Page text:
NFL Celebrations throughout the ages

New England Patriots tight end Rob Gronkowski (87) celebrates his third touchdown of the game in the third quarter Sunday, Oct. 26 at Gillette Stadium in Foxborough, Mass. The Patriots defeated the Bears 51-23.

By Peter Bailey-Wells

If you’re a Bears fan, you know what happened this weekend against the Patriots was a calamity of epic proportions.

Adding injury to insult was defensive end Lamarr Houston’s fourth quarter sack celebration. Houston sacked Patriots’ backup Jimmy Garoppolo and proceeded to do an outlandish celebration that cost him his ACL and the rest of the season.

The Bears were losing by 25 points when Houston committed this gaffe.

It was just five weeks ago that Detroit linebacker Stephen Tulloch blew out his knee while celebrating a sack of Aaron Rodgers. NFL celebrations have come a long way since Joe Horn and Terrell Owens, but in the Houston/Tulloch tradition, it’s time to look at some of the most notable celebrations in football history.

Billy “White Shoes” Johnson, 1970s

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    Johnson was the first player to come up with his own individual touchdown dance. His knee-knocking creativity paved the way for anyone else to celebrate beyond spiking the ball. He’s the original celebrator.

    Ickey Woods: Ickey Shuffle, 1980s

    The Ickey shuffle was the celebration that originally prompted the NFL to implement an excessive celebration rule. It has also been revived in a recent series of Geico insurance commercials. It was just a simple back-and-forth shuffle, but however you look at it, the Ickey Shuffle was a big deal.

    Deion Sanders: Primetime, 1990s

    Deion became the original NFL diva with his toe-tapping Primtime touchdown dance. Sanders high-stepping into the endzone is often imitated today, mostly in homage to the greatest cornerback of all time. Devin Hester recreated the dance while celebrating breaking Sanders’ record for most career touchdown returns.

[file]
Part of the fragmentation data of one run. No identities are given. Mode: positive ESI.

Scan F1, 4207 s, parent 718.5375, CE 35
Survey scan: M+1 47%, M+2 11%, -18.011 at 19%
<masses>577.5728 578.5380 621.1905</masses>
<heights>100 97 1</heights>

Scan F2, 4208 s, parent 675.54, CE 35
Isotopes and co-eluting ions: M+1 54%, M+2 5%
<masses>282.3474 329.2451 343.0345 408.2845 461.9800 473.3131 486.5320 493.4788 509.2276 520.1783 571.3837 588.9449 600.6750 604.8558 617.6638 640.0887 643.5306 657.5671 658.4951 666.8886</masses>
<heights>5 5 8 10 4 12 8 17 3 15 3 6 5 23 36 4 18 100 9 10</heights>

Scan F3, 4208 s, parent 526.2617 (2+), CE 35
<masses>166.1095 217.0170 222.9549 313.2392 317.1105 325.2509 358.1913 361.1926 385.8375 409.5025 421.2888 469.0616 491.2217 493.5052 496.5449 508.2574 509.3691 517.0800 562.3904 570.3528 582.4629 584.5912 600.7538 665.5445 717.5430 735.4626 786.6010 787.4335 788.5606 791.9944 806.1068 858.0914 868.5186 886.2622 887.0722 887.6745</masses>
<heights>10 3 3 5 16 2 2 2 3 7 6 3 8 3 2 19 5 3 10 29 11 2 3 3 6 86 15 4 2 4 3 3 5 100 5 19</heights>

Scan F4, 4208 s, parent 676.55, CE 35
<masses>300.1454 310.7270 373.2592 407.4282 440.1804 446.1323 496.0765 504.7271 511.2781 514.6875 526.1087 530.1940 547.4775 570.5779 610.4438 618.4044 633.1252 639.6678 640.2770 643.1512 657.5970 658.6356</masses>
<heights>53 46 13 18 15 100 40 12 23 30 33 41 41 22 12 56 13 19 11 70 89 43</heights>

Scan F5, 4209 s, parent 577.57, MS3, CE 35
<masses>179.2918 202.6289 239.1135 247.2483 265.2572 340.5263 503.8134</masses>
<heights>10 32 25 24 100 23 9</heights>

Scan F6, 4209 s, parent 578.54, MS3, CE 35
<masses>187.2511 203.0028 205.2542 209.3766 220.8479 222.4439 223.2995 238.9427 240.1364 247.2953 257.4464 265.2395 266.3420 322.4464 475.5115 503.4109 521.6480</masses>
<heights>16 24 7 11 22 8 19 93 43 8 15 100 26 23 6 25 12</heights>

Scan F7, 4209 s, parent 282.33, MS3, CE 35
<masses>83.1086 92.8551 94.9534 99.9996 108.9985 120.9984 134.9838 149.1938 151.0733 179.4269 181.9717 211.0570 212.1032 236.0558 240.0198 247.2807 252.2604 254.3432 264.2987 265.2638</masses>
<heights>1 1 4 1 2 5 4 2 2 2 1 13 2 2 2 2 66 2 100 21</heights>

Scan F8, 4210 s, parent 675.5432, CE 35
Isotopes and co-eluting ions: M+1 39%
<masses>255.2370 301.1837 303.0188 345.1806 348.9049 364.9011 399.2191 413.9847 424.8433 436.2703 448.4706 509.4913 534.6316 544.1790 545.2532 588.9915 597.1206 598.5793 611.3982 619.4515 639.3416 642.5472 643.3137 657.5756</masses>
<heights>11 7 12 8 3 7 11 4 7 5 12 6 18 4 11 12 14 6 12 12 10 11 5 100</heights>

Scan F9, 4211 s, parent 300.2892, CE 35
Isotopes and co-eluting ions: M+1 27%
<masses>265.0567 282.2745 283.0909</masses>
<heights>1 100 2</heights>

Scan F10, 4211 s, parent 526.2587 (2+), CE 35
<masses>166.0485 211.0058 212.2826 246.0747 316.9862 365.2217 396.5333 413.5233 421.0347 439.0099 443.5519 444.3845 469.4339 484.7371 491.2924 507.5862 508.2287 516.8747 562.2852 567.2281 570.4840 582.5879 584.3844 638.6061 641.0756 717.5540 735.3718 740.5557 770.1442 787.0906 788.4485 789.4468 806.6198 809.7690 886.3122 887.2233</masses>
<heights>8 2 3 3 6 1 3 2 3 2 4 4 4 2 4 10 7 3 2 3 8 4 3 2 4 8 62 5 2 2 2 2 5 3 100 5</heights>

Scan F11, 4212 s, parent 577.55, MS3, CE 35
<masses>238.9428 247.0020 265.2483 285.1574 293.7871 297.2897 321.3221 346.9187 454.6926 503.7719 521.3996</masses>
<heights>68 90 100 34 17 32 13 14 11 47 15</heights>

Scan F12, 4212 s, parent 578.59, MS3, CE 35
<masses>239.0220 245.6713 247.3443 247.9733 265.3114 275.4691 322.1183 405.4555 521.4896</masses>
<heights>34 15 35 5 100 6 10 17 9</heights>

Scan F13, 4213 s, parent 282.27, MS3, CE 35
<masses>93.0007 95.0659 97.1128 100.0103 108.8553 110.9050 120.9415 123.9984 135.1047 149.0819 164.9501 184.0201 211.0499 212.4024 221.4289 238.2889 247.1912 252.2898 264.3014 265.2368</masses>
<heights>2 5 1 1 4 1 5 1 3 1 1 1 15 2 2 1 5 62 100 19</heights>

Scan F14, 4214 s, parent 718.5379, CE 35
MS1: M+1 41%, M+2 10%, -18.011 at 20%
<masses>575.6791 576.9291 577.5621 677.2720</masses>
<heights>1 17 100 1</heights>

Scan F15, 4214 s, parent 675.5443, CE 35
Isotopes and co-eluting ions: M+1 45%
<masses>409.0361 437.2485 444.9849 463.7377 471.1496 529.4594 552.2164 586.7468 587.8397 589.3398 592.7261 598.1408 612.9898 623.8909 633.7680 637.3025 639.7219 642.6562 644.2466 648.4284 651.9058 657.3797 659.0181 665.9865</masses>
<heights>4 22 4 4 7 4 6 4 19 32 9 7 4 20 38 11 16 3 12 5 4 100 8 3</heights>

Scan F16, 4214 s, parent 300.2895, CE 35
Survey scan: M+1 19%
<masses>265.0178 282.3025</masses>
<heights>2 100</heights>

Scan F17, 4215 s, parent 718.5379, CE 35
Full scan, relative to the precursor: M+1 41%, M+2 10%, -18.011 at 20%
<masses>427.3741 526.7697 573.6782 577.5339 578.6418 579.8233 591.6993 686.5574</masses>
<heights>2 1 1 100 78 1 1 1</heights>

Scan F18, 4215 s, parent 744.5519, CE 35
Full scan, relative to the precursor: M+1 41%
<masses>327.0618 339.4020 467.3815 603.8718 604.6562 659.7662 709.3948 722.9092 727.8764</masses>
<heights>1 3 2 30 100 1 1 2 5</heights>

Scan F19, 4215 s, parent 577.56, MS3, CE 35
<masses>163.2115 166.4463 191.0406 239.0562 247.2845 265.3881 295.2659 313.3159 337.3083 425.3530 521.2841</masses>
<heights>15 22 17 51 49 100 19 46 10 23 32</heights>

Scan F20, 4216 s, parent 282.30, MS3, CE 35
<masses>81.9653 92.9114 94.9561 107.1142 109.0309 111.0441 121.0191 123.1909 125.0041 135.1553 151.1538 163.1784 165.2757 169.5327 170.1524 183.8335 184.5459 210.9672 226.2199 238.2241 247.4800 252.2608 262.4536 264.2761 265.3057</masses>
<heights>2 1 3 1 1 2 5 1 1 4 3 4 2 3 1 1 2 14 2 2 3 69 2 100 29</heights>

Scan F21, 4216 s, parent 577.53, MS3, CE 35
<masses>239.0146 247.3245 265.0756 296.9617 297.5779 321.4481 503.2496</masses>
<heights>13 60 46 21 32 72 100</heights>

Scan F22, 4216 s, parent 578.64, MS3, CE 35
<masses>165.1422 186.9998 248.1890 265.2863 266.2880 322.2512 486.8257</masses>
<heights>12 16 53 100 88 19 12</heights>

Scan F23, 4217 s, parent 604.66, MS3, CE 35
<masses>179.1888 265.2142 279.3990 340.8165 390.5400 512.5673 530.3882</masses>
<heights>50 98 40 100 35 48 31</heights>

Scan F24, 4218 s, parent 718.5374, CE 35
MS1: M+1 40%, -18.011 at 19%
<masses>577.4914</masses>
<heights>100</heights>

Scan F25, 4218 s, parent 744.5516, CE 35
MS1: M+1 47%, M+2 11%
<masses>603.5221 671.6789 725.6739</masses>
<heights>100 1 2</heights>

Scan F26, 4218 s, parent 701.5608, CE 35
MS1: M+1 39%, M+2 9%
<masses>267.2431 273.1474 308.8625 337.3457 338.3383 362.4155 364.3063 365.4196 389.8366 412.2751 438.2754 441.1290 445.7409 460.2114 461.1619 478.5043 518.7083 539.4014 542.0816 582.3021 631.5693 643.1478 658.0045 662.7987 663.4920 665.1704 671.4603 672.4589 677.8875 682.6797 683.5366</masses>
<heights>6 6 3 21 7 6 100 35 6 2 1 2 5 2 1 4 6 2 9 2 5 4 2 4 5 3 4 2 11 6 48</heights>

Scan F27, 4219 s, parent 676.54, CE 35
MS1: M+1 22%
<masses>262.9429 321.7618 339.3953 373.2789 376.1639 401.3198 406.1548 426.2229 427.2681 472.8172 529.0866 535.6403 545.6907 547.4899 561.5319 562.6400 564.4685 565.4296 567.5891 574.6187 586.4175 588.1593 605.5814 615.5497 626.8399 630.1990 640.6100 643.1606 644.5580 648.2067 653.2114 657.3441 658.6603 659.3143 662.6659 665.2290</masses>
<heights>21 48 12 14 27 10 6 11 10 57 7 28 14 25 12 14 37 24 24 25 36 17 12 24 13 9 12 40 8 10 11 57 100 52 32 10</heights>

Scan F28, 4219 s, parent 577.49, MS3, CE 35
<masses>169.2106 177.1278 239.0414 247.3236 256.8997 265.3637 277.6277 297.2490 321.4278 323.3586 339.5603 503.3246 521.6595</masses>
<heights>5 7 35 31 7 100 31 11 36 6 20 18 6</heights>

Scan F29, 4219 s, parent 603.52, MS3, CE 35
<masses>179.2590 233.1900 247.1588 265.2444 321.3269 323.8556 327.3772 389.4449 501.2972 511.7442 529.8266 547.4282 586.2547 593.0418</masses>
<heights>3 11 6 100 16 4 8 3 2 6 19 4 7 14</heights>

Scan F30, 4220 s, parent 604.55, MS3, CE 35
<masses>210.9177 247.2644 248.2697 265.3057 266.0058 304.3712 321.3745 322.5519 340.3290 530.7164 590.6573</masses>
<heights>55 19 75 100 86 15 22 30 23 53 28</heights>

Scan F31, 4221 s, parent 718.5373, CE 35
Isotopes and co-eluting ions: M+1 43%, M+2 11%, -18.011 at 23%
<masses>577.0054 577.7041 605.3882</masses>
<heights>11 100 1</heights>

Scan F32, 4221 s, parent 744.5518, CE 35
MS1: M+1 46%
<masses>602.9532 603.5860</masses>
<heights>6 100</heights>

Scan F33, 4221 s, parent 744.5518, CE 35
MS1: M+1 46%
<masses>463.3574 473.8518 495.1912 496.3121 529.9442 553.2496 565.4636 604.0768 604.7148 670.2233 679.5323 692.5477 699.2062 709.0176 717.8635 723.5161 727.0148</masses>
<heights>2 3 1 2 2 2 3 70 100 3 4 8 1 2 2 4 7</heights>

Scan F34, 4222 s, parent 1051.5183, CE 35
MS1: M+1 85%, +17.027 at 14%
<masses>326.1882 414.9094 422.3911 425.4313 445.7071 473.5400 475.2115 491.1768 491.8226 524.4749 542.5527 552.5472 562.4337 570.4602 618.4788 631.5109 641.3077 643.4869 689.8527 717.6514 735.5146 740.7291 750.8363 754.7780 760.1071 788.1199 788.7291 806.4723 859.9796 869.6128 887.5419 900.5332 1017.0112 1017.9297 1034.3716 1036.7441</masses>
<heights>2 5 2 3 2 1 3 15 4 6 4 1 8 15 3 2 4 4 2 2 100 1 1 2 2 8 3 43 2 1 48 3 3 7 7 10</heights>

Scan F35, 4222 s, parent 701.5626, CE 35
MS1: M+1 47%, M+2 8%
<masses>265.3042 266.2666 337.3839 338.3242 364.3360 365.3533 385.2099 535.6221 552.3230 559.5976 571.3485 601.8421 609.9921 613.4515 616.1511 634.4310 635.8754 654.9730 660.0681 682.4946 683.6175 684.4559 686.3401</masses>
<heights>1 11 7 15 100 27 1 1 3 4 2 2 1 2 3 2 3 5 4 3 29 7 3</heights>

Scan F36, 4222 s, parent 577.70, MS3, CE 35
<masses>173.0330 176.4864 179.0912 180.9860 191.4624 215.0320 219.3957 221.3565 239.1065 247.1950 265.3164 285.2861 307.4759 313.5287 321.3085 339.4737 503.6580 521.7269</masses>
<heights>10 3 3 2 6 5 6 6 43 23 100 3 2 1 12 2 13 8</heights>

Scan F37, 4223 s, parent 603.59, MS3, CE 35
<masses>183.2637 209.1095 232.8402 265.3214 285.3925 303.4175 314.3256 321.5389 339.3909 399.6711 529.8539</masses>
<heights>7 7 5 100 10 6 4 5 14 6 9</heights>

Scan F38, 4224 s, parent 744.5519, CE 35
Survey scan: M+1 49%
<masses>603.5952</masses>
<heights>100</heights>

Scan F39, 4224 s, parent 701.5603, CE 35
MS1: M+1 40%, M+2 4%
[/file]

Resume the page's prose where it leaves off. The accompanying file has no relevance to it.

Terrell Owens: Dallas Star, 2000

    Owens stomping on the Cowboys’ midfield logo was one of the more memorable celebrations in NFL history, even if it was an early indication of the fact that T.O. was an insufferable jerk. This celebration started a long line of creative celebrations by wide receivers. You’ll see T.O.’s name on this list again.

    Bill Gramatica: ACL Tear, 2001

    Gramatica is best known for shredding his ACL while celebrating a field goal during his rookie season with the Arizona Cardinals. It’s never nice to laugh at someone when he gets hurt, but it’s tough not to giggle when watching Gramatica wipe out á la Tulloch or Houston.

    Tony Gonzalez/Jimmy Graham: Goalpost Dunk, 2000s

    This was a cool one. The NFL banned it before this season, especially because Graham had a tendency to bend the goalpost with his thunderous slams. Gonzalez invented it, and the ex-Miami basketball player Graham made it popular. It’s a shame the NFL has banned this celebration.

    Chad Johnson/Ochocinco: Any celebration he did, 2000s

    Ochocinco was the most colorful receiver in the NFL in the 2000s and always needed a camera on him to capture his antics. Wearing a Hall of Fame jacket, holding up a hand-lettered sign and proposing to a cheerleader all fell within Johnson’s purview. He has performed the most diverse set of celebrations in NFL history.

    Rob Gronkowski: The Gronk Spike, 2010s

    This is my favorite, mostly because Gronk plays for my beloved Patriots. Every player who has scored many touchdowns has spiked the ball at least once afterward, but Gronk does it every time, and has made it his signature move. No one in the game spikes it with the ferocity or energy that Gronk does. He also did it three times against the Bears this weekend, so as we started this column with the Bears’ lousy play, we’ll end it with the Bears’ lousy play. Sorry Chicago fans.

    Victor Cruz: Salsa Dance, 2010s

    Cruz’s hip-swinging Latin dance is the modern Ickey Shuffle, a fun dance that is a lot less self-centered than anything Johnson or T.O. ever did. Despite the fact that he plays for the Giants, one of my least favorite teams, Cruz’s dance is my second-favorite modern celebration.

    Peter is a sophomore in Media. He can be contacted at [email protected] and on Twitter @pbaileywells22.